The best application system, out of those tested in this study, to achieve high penetration into a canopy, as well as good overall plant deposits, was a small droplet air-induction nozzle operating at 100 L ha-1. Other factors that influenced deposition of spray in the lower part of the canopy are wind speed and potentially boom height. Use of an air-induction nozzle effectively eliminated the effect of wind speed and so would be likely to deliver a more uniform distribution over the canopy. An 80o nozzle also increased penetration, but its effect might be reduced by the need to increase boom height with narrower angle nozzles in order to maintain a uniform distribution.

Recent publications

Butler Ellis, M C, Lane, A G, O’Sullivan, C M, Miller, P C H, Glass, C R (2010) Bystander exposure to pesticide spray drift: New data for model development and validation Biosystems Engineering 107 162-168

Butler Ellis, M C, Miller, P C H (2010) The Silsoe Spray Drift Model: A model of spray drift for the assessment of non-target exposures to pesticides. Biosystems Engineering 107 169-177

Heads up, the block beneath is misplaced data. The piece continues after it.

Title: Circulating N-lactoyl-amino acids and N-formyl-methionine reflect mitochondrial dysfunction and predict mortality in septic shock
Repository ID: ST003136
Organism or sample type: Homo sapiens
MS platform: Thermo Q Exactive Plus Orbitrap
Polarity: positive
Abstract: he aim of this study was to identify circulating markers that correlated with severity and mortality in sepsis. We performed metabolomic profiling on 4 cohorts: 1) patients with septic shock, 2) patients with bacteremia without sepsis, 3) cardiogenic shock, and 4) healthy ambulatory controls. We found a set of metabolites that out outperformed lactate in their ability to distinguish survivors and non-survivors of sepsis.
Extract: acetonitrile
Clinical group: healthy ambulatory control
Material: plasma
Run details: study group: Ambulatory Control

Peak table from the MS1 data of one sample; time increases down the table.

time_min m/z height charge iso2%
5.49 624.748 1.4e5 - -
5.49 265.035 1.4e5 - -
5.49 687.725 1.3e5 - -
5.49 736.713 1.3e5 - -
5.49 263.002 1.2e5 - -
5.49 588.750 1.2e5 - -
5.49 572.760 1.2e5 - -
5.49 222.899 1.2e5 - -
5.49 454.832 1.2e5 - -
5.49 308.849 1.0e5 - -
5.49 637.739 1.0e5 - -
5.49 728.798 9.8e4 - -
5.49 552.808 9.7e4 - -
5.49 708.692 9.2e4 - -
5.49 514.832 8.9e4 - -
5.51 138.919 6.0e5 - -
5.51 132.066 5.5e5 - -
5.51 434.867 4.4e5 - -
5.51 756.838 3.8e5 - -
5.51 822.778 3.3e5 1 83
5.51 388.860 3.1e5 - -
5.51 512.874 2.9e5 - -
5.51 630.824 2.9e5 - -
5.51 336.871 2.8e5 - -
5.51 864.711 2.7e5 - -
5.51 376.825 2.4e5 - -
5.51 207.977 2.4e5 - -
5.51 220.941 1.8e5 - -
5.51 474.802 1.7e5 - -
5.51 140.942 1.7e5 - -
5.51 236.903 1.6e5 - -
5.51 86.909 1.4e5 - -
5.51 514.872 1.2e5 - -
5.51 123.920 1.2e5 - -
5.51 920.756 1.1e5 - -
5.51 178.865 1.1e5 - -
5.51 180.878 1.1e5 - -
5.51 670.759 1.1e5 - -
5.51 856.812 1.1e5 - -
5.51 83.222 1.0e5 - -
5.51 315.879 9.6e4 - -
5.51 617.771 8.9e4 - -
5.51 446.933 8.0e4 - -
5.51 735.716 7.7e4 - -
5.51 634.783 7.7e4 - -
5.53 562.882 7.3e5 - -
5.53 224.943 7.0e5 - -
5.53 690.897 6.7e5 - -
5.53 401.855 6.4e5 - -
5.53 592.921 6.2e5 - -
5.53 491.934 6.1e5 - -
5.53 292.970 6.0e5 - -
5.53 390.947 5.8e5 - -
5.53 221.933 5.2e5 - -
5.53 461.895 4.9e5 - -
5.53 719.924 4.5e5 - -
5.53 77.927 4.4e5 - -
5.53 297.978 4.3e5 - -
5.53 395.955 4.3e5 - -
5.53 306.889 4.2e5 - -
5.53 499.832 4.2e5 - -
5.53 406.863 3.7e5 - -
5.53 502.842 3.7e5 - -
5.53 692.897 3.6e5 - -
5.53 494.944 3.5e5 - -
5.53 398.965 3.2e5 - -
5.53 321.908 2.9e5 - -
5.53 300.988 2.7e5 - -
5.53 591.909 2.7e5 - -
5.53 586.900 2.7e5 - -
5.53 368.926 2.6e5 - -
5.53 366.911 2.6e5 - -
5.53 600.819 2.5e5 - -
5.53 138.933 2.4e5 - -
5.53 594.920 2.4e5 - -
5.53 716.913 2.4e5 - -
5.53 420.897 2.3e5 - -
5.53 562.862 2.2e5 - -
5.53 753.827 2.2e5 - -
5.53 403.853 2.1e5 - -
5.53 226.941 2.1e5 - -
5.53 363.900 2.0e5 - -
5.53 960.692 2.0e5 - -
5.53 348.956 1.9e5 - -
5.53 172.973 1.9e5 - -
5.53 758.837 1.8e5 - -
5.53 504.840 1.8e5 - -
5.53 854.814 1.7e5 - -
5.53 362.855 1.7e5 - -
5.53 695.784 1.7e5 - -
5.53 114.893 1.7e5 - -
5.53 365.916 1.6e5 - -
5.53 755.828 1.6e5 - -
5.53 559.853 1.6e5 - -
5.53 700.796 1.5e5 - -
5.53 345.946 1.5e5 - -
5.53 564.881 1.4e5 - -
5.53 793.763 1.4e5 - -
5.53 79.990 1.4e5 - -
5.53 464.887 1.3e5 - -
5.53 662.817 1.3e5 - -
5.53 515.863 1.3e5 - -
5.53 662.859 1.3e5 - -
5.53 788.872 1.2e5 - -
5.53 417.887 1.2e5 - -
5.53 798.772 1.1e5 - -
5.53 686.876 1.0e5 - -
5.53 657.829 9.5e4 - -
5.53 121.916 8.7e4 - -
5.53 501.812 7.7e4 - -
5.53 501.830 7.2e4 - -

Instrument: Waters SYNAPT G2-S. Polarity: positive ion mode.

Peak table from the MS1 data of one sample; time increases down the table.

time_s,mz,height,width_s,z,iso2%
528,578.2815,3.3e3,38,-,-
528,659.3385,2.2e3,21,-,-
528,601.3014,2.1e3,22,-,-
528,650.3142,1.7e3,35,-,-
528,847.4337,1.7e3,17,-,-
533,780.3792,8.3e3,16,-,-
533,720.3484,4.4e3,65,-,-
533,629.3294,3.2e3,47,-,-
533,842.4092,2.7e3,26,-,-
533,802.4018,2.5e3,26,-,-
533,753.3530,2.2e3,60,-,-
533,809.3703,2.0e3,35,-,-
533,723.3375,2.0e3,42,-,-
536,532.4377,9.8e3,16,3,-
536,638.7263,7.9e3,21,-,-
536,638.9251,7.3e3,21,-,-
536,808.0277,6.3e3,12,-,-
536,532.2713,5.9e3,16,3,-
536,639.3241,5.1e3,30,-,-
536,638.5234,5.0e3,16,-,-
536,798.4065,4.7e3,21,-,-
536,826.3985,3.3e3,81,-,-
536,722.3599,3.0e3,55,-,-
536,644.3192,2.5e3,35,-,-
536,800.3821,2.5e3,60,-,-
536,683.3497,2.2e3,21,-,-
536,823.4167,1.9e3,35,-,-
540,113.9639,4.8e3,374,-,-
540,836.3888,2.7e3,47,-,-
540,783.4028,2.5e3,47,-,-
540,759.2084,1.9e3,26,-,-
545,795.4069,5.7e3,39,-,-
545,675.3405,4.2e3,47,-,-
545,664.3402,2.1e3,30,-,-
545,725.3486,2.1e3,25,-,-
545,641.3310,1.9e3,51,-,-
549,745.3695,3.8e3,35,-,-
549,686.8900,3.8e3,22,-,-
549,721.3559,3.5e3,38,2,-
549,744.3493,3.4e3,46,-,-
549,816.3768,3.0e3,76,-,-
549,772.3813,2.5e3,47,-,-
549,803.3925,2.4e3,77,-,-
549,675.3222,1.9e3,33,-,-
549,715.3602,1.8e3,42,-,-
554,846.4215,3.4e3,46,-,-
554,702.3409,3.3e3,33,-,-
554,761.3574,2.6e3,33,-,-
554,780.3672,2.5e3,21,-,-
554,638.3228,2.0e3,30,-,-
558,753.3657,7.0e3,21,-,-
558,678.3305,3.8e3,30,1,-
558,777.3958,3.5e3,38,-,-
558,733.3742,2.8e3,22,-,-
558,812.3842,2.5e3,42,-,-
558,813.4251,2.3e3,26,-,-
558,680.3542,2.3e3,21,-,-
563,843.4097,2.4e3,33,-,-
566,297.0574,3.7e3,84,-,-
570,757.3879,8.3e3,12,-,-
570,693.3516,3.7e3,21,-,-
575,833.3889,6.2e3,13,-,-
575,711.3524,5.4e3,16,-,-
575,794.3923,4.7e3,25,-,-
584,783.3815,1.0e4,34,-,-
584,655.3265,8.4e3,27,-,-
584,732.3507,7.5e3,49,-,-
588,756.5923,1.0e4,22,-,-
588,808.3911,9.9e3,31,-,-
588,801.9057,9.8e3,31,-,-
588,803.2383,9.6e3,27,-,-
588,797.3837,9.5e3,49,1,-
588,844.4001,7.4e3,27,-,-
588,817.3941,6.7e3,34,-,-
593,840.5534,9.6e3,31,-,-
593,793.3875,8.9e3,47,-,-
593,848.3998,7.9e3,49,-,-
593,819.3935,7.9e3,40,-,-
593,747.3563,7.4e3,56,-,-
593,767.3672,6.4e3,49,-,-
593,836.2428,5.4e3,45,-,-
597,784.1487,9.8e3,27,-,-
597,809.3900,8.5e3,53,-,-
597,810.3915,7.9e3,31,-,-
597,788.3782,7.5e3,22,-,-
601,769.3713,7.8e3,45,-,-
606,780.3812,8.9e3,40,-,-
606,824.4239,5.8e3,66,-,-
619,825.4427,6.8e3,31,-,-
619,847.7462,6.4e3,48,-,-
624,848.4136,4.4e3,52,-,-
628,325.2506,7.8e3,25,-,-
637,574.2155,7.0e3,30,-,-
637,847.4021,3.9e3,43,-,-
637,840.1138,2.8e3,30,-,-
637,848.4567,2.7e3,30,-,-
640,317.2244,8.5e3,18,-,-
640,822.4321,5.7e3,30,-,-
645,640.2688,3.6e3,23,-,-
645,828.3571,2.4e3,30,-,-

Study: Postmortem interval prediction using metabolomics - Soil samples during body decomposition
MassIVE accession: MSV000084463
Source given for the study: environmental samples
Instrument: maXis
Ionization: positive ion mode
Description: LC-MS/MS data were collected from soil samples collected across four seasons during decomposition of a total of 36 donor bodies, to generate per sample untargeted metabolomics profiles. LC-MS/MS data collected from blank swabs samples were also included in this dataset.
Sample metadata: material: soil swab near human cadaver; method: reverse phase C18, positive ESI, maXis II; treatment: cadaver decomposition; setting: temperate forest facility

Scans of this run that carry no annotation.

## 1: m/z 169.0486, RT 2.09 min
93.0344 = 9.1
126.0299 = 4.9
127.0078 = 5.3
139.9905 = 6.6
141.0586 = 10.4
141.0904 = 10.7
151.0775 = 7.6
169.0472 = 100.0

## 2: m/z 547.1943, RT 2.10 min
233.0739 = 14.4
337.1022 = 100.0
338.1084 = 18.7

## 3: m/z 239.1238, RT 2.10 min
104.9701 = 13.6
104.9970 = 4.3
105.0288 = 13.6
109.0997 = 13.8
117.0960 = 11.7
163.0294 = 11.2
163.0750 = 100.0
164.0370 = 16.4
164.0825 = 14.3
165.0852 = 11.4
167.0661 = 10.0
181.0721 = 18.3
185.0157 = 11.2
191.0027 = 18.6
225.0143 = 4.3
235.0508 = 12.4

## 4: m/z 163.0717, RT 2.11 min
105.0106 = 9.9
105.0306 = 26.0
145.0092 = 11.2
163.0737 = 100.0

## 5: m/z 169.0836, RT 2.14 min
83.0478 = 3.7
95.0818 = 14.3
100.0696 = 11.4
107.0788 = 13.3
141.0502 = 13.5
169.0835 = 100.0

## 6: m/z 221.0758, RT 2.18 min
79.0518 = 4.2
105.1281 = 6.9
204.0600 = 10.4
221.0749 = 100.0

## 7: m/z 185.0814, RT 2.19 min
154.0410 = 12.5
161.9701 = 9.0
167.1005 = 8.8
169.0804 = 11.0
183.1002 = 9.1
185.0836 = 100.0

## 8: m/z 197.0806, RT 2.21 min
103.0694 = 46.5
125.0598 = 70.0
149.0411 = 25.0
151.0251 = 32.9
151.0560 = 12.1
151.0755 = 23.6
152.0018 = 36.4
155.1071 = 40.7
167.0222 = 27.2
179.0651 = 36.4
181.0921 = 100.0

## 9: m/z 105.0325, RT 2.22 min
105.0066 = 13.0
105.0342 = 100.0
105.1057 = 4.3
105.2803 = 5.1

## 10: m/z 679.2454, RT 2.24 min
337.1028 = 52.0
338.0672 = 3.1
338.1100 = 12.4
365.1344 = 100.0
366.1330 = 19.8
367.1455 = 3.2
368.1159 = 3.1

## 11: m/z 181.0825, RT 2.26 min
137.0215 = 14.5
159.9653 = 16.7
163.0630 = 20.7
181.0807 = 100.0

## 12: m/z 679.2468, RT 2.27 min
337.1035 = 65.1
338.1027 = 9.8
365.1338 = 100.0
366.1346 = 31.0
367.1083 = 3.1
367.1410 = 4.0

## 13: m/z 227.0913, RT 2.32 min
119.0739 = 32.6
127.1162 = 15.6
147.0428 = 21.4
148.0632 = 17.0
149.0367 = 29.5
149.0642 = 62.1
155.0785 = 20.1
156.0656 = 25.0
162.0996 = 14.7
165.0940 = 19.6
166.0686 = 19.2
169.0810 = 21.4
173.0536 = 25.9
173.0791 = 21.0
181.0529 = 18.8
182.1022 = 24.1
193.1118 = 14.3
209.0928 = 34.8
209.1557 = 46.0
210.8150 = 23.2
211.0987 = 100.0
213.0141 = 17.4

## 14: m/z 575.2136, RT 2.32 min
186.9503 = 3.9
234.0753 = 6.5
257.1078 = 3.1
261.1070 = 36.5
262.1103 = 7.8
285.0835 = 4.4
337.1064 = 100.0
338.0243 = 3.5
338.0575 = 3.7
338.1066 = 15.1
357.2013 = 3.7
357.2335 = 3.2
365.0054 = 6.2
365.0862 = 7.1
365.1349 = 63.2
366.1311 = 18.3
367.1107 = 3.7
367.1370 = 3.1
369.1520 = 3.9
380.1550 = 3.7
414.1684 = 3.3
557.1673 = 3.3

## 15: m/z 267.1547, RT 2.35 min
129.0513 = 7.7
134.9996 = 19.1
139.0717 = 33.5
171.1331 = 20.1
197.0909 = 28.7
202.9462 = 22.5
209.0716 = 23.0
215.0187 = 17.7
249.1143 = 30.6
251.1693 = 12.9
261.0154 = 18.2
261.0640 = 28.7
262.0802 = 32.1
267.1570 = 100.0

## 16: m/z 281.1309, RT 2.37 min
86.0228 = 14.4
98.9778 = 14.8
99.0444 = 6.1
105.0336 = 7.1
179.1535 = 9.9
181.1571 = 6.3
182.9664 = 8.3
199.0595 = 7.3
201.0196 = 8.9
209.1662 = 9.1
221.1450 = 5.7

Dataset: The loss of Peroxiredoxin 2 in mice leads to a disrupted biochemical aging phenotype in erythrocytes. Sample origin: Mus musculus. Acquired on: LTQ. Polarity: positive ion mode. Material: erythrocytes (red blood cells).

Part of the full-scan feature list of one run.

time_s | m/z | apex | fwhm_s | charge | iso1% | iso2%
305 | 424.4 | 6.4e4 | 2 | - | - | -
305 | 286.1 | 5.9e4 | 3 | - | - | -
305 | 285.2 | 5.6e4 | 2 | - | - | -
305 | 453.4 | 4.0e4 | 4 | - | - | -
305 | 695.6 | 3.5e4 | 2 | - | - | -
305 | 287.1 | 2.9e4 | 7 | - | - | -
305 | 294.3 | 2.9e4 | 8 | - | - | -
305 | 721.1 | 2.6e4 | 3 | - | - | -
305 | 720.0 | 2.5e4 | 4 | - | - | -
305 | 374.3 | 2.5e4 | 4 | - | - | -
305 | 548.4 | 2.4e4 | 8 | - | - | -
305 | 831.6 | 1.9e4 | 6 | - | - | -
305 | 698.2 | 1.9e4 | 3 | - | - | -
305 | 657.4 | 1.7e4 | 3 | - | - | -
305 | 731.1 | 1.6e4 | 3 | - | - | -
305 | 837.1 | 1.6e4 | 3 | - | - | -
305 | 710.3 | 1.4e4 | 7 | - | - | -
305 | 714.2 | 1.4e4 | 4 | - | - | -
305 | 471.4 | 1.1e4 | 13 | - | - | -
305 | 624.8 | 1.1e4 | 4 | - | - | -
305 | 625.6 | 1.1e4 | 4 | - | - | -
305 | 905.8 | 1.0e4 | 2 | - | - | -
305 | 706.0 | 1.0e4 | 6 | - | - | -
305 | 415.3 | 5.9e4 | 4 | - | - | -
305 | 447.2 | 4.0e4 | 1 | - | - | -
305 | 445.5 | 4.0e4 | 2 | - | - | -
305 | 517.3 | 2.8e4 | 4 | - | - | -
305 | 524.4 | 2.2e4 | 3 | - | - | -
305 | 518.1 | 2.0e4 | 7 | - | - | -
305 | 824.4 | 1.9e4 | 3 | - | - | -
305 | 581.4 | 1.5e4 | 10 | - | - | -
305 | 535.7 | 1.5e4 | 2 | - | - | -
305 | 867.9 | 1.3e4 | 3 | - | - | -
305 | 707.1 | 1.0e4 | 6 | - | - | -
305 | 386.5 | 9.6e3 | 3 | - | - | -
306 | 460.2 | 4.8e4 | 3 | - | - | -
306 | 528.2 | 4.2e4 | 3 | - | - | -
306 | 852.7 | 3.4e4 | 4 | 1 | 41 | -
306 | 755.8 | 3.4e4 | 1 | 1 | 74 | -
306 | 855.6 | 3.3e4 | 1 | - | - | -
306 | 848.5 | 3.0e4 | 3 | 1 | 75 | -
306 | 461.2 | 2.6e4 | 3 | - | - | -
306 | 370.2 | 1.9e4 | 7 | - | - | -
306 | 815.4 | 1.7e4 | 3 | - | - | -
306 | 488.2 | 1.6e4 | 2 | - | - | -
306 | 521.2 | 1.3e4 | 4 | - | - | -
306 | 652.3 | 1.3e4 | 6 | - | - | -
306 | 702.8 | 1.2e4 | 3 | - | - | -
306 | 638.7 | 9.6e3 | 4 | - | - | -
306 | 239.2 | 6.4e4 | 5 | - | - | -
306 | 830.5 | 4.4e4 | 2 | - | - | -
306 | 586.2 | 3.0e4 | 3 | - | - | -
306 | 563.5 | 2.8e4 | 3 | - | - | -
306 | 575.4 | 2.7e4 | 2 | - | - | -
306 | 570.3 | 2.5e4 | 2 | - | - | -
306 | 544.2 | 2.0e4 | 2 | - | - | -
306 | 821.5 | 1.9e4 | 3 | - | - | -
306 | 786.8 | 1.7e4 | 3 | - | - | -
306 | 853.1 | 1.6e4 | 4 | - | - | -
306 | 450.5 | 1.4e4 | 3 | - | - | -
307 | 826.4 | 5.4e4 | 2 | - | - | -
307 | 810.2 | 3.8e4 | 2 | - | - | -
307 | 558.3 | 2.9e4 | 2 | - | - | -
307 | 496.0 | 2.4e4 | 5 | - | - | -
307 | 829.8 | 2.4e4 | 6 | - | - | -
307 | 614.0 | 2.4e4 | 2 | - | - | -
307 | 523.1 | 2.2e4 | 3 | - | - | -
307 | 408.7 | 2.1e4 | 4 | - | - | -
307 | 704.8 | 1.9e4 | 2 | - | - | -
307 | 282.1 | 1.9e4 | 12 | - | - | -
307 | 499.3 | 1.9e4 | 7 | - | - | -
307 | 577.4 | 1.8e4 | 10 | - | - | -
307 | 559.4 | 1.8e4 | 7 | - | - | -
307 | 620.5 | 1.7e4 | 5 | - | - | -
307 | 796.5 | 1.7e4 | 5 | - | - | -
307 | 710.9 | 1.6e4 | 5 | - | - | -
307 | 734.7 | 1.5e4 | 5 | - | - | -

Butler Ellis, M C, Underwood, B, Pierce, M J, Walker, C T, Miller, P C H (2010) Modelling the dispersion of volatilised pesticides in air after application for the assessment of resident and bystander exposure. Biosystems Engineering 107 149-154

Butler Ellis, M C, Lane, A G, O’Sullivan, C M, Miller, P C H (2010) The determination of volatilization rate of fungicides in a field experiment. Aspects of Applied Biology, 99, International Advances in Pesticide Application, 317-324

Glass, C R, Mathers, J J, Harrington, P, Miller, P C H, Butler Ellis, M C, Lane, A G, O’Sullivan, C M, Ferreira, M C (2010) Generation of field data for bystander exposure and spray drift with arable sprayers. Aspects of Applied Biology, 99, International Advances in Pesticide Application, 271-276

Miller, P C H, Butler Ellis, M C, Bateman, R, Lane, A G, O’Sullivan, C M, Tuck, C R, Robinson, T H (2010) Deposit distributions on targets with different geometries and treated with a range of spray characteristics. Aspects of Applied Biology, 99, International Advances in Pesticide Application, 241-248

Morris, N.L.; Miller, P.C.H.; Orson, J.H.; Froud-Williams, R.J. (2010). The adoption of non-inversion tillage systems in the United Kingdom and the agronomic impact on soil, crops and the environment – a review. Soil and Tillage Research 108, 1 – 15.